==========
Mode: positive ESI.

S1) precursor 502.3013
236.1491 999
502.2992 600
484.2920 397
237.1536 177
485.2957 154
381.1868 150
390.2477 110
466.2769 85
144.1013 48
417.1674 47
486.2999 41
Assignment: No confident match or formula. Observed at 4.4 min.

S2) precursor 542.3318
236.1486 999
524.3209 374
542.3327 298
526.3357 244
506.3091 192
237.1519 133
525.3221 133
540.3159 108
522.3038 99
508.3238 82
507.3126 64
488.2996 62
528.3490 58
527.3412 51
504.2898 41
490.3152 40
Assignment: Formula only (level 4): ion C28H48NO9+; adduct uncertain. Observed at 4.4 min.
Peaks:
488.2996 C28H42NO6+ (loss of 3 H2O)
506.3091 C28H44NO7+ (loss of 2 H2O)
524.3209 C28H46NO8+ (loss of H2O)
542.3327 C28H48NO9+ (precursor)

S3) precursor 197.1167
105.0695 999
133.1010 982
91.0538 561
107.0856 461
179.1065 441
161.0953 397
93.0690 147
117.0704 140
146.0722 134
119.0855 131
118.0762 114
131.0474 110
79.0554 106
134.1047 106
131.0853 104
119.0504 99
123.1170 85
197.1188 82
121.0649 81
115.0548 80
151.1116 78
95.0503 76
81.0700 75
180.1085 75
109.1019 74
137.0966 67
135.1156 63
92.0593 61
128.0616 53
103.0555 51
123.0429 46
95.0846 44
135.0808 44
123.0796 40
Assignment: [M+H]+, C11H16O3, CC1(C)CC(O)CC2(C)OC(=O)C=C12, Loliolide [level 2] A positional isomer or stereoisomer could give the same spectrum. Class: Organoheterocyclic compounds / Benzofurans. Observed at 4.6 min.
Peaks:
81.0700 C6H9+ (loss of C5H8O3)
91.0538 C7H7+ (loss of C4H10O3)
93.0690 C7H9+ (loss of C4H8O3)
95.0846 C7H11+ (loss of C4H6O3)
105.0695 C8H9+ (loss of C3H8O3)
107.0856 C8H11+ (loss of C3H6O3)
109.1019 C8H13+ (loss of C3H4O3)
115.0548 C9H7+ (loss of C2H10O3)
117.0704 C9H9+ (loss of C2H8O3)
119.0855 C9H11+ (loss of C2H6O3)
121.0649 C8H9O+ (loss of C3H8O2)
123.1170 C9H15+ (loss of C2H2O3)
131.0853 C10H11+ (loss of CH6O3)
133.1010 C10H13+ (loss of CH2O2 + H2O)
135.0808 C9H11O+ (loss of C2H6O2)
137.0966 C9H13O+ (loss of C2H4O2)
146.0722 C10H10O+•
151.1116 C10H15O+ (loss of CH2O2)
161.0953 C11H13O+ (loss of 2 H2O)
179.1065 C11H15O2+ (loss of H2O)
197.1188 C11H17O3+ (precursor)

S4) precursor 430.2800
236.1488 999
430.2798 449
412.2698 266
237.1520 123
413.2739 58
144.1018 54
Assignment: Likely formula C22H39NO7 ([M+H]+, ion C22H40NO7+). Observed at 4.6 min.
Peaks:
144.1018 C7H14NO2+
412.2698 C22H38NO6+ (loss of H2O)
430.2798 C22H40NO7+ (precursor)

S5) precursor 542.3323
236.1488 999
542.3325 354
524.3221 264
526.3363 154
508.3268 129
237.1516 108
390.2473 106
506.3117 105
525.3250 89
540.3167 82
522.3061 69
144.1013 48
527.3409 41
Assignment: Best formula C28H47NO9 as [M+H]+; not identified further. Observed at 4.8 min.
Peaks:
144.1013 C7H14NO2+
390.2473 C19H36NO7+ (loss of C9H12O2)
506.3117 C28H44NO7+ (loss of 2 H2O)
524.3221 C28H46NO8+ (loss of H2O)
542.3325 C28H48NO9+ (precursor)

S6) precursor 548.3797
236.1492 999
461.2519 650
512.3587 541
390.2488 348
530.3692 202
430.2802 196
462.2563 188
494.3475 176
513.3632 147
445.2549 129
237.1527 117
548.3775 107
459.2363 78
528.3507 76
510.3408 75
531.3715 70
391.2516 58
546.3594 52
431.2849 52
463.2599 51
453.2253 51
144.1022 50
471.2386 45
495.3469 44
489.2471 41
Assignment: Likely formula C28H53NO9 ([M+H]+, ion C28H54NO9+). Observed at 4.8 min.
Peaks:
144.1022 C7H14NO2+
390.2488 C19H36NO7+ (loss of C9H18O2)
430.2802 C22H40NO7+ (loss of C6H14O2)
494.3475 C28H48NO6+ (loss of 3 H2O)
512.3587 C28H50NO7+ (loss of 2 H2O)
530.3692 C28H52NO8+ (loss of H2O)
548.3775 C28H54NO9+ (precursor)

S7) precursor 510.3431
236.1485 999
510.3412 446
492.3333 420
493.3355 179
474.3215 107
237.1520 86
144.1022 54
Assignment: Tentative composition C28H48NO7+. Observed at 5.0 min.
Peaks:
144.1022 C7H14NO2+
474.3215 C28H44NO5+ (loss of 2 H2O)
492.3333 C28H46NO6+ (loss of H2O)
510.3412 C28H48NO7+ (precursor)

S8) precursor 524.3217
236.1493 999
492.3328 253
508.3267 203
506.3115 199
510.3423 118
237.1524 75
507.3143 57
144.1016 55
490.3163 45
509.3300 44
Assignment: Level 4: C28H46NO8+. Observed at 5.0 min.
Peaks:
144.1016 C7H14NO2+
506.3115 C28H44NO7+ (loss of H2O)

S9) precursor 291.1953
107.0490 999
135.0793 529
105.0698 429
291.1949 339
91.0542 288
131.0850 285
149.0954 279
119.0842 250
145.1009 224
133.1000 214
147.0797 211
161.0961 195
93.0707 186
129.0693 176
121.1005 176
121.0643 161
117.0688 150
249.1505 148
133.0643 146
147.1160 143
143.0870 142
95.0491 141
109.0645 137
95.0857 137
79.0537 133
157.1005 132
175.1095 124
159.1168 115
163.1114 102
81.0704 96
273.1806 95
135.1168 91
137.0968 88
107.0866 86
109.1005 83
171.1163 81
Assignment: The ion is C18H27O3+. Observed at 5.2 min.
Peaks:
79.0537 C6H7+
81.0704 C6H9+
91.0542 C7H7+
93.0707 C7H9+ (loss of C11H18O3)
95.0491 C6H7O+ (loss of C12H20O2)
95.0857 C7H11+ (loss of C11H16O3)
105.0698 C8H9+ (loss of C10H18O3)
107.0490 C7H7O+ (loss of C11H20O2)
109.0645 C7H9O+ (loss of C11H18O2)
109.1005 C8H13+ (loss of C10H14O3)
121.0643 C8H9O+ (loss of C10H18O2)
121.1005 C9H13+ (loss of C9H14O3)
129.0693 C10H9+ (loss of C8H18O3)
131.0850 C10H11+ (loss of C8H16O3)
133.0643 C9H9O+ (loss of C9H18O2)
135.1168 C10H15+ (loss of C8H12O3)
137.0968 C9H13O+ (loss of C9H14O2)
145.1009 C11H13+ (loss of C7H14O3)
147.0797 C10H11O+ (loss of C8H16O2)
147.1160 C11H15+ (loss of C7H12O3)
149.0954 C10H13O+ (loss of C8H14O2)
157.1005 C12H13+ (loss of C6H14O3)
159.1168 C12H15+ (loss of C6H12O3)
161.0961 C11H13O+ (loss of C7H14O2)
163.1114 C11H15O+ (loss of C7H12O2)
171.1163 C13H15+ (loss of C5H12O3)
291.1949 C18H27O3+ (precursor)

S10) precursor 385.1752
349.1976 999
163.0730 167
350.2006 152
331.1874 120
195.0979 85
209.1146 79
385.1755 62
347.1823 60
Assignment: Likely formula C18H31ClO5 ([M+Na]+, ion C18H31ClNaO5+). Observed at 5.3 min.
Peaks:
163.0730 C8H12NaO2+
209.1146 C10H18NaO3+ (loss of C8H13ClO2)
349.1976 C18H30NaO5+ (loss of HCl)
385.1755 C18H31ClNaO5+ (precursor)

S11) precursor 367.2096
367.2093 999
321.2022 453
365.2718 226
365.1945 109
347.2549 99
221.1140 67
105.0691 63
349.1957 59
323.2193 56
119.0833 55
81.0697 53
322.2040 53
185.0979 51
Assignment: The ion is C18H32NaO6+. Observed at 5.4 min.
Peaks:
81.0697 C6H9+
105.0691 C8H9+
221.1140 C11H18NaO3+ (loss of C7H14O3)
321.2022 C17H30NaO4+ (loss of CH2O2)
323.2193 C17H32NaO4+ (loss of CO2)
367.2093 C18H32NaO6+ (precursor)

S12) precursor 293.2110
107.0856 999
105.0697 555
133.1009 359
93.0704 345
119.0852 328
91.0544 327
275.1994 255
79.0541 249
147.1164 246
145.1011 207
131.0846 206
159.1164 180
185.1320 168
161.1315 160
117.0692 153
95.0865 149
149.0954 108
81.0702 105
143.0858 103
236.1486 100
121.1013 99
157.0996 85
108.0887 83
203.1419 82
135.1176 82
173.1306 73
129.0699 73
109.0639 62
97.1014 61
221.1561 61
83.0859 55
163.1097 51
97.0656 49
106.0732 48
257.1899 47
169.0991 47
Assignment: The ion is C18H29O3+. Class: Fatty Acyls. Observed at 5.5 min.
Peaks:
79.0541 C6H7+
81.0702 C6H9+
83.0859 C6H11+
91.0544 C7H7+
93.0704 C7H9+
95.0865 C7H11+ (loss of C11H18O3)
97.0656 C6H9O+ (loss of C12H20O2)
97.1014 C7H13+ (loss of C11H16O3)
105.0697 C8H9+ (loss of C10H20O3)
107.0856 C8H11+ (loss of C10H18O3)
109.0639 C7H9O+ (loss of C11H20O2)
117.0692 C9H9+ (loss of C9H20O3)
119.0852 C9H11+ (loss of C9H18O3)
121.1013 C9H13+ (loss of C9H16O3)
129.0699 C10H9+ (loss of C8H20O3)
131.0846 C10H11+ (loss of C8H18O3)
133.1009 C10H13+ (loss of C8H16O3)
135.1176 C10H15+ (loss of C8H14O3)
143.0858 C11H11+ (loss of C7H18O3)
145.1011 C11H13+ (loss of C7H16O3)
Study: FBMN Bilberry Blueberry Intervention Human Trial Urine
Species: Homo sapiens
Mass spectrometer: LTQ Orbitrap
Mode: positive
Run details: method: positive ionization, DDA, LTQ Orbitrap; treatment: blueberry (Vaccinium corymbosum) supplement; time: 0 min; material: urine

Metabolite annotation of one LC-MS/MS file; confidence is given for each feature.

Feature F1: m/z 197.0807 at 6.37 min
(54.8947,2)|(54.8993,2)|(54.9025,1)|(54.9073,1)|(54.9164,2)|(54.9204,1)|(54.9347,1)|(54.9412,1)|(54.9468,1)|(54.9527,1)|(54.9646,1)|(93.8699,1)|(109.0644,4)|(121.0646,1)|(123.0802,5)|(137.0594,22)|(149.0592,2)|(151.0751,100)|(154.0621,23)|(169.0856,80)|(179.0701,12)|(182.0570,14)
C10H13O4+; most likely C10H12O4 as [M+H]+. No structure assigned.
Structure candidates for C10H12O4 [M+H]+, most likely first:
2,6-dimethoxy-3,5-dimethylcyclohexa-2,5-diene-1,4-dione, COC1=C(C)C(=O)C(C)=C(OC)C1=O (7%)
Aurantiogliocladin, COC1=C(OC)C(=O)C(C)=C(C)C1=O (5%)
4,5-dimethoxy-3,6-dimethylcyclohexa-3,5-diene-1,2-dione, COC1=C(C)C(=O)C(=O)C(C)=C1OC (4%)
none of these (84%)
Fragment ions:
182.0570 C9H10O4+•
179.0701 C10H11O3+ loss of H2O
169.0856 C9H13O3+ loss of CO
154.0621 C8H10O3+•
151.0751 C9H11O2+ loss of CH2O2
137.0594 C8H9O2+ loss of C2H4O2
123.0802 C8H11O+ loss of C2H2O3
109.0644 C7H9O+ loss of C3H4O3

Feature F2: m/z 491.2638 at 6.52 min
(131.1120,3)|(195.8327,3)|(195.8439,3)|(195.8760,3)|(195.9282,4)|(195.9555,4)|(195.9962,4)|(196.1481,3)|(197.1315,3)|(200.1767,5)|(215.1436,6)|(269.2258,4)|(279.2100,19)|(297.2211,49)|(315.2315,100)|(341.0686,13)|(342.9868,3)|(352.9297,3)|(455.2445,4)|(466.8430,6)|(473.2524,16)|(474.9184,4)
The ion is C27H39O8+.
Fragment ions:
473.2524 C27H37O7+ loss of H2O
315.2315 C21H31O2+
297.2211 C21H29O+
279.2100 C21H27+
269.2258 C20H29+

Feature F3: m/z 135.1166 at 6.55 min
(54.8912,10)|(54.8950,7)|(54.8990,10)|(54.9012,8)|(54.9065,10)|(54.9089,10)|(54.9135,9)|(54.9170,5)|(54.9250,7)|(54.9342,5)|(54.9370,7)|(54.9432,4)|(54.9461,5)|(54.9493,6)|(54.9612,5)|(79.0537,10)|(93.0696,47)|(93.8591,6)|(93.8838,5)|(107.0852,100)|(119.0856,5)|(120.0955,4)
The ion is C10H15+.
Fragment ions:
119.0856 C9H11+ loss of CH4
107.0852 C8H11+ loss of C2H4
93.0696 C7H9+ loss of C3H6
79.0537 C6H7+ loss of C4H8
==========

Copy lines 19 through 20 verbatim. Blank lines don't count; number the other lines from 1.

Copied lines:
526.3357 244
506.3091 192